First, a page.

Sober living homes serve as a form of transitional housing, but they typically involve a much smaller group of recovering individuals. After a person completes their rehabilitation program, they may not be ready to dive back into daily life. Their home environment may not be safe, due to friends who are also struggling with addiction, stresses or emotional triggers that could lead to relapse, and places that remind the recovering person of ongoing drug use. In a sober living home, residents can live in a sober, safe environment as they find strong footing in their newfound sobriety.

How Sober Living Homes Work

 

At a sober living home, there are typically fewer than 10 residents. While group meetings, such as 12-Step meetings, may take place in the common space, residents do not receive treatment on the premises. Instead, everyone who lives at the home attends therapy or outpatient programs while also maintaining or seeking employment. In some instances, people who live in sober living homes may seek educational opportunities instead of employment. Regardless of whether it’s work or school, residents in these facilities are encouraged to find a normal daily routine, which includes regular ongoing treatment for their addiction.

A manager or coordinator often lives in the sober living home. This person is often someone who has recovered from addiction and learned to maintain their sobriety, so they understand the struggles the other residents are going through. The manager maintains the safety, health standards, and rules of the sober living home. They are typically a paid employee of the company that manages the sober living home.

Does Insurance Cover the Cost of Sober Living Homes?

 

The Affordable Care Act (ACA) requires insurance companies of all types to provide coverage for mental health treatment, which includes treatment for substance use disorders. While sober living homes are safe environments designed to help people recover from addiction in a supportive place, they are not treatment facilities. As a result, they typically are not covered by insurance.

In most states, sober living homes are expected to be financially independent, so they typically do not accept insurance or state health coverage to cover costs. Insurance coverage does vary according to the provider and specific plan, so it is important to check your individual plan to verify coverage. Also, insurance should cover at least part of ongoing addiction treatment, such as therapy visits, which residents continue to participate in while residing in a sober living home.

Most sober living homes require residents to pay rent and cover their own additional costs. This is part of the reason sober living homes encourage residents to find employment or job training; it helps them integrate paying bills and rent into their routine just as they would in the outside world.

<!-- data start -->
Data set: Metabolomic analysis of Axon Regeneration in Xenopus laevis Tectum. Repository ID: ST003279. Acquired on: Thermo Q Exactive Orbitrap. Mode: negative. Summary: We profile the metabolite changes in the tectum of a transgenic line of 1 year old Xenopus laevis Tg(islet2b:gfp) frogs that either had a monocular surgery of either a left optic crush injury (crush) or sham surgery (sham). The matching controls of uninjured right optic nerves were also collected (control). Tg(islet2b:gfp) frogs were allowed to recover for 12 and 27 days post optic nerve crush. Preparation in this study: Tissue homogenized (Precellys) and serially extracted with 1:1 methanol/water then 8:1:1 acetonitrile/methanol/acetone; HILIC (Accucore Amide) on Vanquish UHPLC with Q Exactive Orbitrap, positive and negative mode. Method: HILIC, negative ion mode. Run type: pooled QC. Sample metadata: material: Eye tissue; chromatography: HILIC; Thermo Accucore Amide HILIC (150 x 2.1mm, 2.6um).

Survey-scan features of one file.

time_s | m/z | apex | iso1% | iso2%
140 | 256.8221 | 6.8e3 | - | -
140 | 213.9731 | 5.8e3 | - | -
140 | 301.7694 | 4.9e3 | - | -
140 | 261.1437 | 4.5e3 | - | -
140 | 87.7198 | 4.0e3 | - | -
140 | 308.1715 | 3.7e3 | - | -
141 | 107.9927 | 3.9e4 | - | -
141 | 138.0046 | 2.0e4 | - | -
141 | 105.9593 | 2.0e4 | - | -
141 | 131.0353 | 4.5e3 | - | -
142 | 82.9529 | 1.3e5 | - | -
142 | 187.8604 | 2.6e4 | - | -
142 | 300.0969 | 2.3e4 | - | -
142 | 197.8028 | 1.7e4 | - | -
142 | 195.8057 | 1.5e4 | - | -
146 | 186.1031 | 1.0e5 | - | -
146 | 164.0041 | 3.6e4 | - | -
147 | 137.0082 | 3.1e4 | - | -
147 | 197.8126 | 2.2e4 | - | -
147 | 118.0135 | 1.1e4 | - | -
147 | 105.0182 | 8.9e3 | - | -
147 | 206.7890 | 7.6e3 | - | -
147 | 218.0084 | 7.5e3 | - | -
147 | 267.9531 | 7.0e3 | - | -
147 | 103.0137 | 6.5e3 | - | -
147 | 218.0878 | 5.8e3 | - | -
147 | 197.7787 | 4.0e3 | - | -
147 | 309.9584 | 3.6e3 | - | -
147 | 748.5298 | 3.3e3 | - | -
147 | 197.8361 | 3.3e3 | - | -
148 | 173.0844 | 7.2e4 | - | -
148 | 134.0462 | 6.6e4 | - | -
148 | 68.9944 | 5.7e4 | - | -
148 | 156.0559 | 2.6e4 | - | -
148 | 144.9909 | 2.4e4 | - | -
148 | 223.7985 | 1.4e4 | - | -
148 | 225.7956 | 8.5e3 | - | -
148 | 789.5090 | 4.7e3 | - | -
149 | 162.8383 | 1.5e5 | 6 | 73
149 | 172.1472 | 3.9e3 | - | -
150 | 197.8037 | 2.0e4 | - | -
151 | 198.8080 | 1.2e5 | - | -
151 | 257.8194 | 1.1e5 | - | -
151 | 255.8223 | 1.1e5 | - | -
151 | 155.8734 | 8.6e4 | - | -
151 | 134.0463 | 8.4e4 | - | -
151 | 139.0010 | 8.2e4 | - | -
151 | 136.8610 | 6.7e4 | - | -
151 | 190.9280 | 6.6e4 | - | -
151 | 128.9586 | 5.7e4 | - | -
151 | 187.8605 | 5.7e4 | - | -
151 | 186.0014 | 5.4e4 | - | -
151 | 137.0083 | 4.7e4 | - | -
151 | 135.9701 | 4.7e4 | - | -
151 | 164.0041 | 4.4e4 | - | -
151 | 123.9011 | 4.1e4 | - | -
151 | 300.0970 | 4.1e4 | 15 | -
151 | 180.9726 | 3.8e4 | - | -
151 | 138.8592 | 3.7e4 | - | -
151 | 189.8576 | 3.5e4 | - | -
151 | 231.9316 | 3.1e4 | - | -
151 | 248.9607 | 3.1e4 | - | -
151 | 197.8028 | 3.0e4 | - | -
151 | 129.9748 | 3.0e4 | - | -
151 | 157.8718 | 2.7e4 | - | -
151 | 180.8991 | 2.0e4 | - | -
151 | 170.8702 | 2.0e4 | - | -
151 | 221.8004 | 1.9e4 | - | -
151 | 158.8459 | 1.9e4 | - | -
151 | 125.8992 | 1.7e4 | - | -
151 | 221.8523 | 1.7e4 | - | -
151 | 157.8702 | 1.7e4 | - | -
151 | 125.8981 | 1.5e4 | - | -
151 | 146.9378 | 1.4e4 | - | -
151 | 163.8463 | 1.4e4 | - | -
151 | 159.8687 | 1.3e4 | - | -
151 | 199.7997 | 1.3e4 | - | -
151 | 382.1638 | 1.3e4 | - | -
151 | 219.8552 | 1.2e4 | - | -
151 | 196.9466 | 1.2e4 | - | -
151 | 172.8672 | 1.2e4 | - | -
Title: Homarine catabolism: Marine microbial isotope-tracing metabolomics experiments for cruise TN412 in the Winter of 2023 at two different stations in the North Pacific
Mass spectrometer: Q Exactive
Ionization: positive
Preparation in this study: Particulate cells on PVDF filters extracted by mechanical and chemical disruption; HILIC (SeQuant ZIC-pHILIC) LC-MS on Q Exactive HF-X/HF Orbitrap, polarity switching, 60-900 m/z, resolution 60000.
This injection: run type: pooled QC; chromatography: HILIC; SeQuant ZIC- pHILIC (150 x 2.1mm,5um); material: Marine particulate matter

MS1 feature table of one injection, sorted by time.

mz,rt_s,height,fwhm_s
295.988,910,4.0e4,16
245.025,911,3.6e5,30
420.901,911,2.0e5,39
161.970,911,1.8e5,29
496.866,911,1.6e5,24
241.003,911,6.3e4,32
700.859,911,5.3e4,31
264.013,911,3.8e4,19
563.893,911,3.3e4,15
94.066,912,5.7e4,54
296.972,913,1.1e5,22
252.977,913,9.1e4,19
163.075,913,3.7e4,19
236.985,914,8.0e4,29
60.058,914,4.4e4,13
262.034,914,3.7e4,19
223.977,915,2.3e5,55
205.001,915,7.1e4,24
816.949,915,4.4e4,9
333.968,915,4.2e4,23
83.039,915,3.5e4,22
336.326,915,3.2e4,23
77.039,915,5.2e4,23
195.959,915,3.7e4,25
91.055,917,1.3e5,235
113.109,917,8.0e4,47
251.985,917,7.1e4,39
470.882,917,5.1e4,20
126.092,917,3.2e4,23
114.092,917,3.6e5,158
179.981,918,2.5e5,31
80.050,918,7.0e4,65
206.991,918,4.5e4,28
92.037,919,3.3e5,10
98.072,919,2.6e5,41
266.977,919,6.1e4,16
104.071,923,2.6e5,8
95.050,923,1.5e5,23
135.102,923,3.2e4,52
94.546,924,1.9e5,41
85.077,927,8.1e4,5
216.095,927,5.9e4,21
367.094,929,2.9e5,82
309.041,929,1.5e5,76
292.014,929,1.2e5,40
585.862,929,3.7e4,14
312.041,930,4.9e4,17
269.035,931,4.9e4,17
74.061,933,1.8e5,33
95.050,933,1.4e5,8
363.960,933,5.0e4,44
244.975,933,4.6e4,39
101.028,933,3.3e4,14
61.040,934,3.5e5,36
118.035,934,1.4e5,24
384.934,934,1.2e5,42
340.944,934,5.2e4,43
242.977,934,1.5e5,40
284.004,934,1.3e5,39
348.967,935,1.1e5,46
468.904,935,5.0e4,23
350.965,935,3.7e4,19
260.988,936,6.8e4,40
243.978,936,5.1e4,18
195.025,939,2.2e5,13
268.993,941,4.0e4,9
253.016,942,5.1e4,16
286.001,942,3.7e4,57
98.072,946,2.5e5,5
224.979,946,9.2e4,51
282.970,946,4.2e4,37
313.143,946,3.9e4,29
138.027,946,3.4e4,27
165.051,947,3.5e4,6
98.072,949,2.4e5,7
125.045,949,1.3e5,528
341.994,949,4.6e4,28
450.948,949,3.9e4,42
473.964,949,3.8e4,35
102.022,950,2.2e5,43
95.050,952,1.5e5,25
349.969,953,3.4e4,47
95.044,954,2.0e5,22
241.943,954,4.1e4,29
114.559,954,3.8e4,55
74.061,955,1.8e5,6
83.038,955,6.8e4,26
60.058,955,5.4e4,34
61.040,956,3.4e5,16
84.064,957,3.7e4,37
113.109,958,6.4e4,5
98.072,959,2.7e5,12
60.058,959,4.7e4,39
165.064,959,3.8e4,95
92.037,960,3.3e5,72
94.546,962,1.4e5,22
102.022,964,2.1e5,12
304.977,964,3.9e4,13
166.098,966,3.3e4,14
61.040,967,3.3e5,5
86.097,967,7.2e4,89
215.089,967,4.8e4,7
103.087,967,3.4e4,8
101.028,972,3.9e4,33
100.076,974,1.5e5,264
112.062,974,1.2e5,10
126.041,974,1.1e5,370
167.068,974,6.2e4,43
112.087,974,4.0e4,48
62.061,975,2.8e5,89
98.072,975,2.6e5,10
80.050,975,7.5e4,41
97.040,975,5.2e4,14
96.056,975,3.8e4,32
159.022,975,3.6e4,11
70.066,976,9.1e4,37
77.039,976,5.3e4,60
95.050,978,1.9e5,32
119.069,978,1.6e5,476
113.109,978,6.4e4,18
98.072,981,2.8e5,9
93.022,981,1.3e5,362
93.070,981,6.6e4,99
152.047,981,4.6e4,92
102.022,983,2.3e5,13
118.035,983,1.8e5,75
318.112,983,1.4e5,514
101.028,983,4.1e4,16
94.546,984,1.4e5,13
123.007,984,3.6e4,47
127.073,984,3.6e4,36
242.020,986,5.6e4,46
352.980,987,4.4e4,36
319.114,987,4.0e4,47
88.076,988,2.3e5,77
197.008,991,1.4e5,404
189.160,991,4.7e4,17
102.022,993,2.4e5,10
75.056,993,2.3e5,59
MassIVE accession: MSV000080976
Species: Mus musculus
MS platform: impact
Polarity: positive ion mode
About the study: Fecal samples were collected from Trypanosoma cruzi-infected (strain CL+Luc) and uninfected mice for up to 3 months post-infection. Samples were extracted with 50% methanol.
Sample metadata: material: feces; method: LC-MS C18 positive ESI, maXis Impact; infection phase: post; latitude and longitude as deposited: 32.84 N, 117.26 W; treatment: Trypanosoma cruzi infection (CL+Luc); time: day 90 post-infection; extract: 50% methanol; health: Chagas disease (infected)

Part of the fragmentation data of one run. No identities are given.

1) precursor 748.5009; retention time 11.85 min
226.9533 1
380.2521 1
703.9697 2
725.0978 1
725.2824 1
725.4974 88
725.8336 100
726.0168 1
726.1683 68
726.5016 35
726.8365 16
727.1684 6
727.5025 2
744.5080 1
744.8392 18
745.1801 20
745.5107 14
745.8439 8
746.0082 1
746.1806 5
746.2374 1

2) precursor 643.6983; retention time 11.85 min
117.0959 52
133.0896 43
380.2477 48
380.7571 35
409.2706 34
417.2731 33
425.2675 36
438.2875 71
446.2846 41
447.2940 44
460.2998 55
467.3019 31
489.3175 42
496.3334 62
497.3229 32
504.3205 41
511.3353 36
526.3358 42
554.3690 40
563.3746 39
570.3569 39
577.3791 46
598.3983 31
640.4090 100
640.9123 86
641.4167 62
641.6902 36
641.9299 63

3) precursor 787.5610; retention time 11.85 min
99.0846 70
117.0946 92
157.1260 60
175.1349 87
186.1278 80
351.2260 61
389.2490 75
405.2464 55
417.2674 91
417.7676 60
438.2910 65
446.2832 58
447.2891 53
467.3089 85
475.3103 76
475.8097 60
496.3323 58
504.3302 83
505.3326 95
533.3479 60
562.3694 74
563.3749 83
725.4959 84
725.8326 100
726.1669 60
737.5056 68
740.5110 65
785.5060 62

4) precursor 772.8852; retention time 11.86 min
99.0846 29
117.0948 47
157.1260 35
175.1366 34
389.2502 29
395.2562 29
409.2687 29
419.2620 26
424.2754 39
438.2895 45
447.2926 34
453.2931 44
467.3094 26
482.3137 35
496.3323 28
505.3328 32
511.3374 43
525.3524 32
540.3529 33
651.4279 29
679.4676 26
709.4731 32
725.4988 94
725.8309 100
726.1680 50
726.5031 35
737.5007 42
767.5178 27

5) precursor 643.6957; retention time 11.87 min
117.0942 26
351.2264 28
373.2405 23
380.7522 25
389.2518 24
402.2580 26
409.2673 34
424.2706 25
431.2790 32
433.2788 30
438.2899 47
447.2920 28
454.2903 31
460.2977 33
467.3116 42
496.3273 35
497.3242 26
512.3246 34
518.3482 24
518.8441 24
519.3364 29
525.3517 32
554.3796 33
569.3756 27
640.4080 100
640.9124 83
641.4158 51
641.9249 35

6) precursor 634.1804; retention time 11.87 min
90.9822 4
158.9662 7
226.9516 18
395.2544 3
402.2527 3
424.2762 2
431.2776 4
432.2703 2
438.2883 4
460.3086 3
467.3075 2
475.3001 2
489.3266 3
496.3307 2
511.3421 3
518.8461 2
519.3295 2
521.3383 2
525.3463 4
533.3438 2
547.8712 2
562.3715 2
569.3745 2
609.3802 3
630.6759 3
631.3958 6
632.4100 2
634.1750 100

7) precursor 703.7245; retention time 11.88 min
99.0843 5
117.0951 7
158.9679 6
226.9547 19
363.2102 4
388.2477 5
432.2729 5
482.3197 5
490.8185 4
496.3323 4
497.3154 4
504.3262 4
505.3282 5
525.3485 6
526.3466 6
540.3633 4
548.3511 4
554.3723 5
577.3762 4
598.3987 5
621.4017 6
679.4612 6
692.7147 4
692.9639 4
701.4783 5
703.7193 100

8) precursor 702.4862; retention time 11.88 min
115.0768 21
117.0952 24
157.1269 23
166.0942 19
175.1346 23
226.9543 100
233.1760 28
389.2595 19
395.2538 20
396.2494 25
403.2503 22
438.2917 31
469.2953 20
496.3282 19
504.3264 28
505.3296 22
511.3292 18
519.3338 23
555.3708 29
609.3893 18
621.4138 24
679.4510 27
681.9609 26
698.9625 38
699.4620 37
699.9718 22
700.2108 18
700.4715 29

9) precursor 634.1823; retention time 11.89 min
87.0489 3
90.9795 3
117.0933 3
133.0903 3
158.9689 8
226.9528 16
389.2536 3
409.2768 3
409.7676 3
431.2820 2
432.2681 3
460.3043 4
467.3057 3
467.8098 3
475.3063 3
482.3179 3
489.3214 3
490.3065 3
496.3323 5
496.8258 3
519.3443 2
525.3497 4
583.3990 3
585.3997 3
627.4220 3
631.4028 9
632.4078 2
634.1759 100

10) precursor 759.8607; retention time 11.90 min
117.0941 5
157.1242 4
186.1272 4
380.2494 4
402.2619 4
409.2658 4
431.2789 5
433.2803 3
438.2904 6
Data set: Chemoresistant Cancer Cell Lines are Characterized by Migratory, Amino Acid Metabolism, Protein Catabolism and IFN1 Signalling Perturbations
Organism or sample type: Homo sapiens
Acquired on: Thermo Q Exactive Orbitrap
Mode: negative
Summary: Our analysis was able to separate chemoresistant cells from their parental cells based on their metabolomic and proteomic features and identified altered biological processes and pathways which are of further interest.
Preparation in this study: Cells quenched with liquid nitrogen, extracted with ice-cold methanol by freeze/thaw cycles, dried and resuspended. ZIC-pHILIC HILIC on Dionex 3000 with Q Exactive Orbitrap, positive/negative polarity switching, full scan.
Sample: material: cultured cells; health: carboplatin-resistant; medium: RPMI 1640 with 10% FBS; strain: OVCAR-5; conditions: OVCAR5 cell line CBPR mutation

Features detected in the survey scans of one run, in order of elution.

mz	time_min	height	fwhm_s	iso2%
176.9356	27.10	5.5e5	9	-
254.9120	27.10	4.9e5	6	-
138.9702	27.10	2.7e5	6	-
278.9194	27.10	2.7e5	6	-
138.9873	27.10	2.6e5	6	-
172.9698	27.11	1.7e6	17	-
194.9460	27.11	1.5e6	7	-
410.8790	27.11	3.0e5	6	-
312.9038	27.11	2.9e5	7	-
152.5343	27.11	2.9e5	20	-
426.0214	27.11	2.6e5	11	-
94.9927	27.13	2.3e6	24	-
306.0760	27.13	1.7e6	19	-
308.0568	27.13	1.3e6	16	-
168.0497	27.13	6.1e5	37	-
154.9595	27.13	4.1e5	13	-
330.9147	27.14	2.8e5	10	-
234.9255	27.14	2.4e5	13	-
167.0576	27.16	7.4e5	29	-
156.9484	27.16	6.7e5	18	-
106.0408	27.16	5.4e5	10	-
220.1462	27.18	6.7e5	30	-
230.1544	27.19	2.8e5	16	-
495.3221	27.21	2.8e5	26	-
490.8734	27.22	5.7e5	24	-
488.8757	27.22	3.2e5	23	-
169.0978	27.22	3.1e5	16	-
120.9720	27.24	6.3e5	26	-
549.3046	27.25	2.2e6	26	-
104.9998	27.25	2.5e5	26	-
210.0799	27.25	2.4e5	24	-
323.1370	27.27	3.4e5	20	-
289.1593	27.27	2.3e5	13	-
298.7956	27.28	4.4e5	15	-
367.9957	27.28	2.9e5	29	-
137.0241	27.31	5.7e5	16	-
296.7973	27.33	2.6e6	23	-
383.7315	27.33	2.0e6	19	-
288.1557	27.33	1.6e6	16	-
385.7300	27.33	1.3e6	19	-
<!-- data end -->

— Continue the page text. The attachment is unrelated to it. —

Many people who enter sober living homes have recently left rehabilitation programs, so they likely do not have current employment. If residents are coming up short with funds to cover their rent at a sober living home, these sources could help:

  • Personal funds, loans, or credit cards: Savings accounts are often used to pay for their first few months in a sober living home until the person finds regular employment. If the individual has good enough credit to get a loan from a bank, they may be able to apply this financing to their sober living home expenses and begin to repay the loan once they find a job. Those with high-limit credit cards may also be able to use this source of funding for sober living, but it is important to begin paying down the balance as soon as employment is secured.
  • Personal loans: Family or close friends may be able to band together and finance the first few months of their loved one’s stay in a sober living home.
  • Crowdfunding: This source of income is collected online, so the person can set their limit for the amount they will need to cover their expenses for a few months until they can find a job. Some platforms like YouCaring and GoFundMe collect money for a certain period of time, and then turn over the entire amount raised to the person when the time is up. With crowdfunding, a person can post the link to their page on social media or through email, and this information can be shared beyond the person’s immediate friends and family.
  • Selling assets: If the person still has assets they won’t need immediately, including stocks, a vehicle, or collectibles, these valuable possessions could be sold to finance a stay in a sober living home.

Although financial coverage for the first few months in a sober living home can take some planning, the benefit of living in this type of housing is that residents can stay as long as they want. Because they do not rely on insurance or state funding, and residents must find a job and pay rent and bills, people who live in sober living homes fall under the protection of many states’ housing discrimination acts. Insurance cannot end their stay in the home, and Medicaid cannot deny them funding.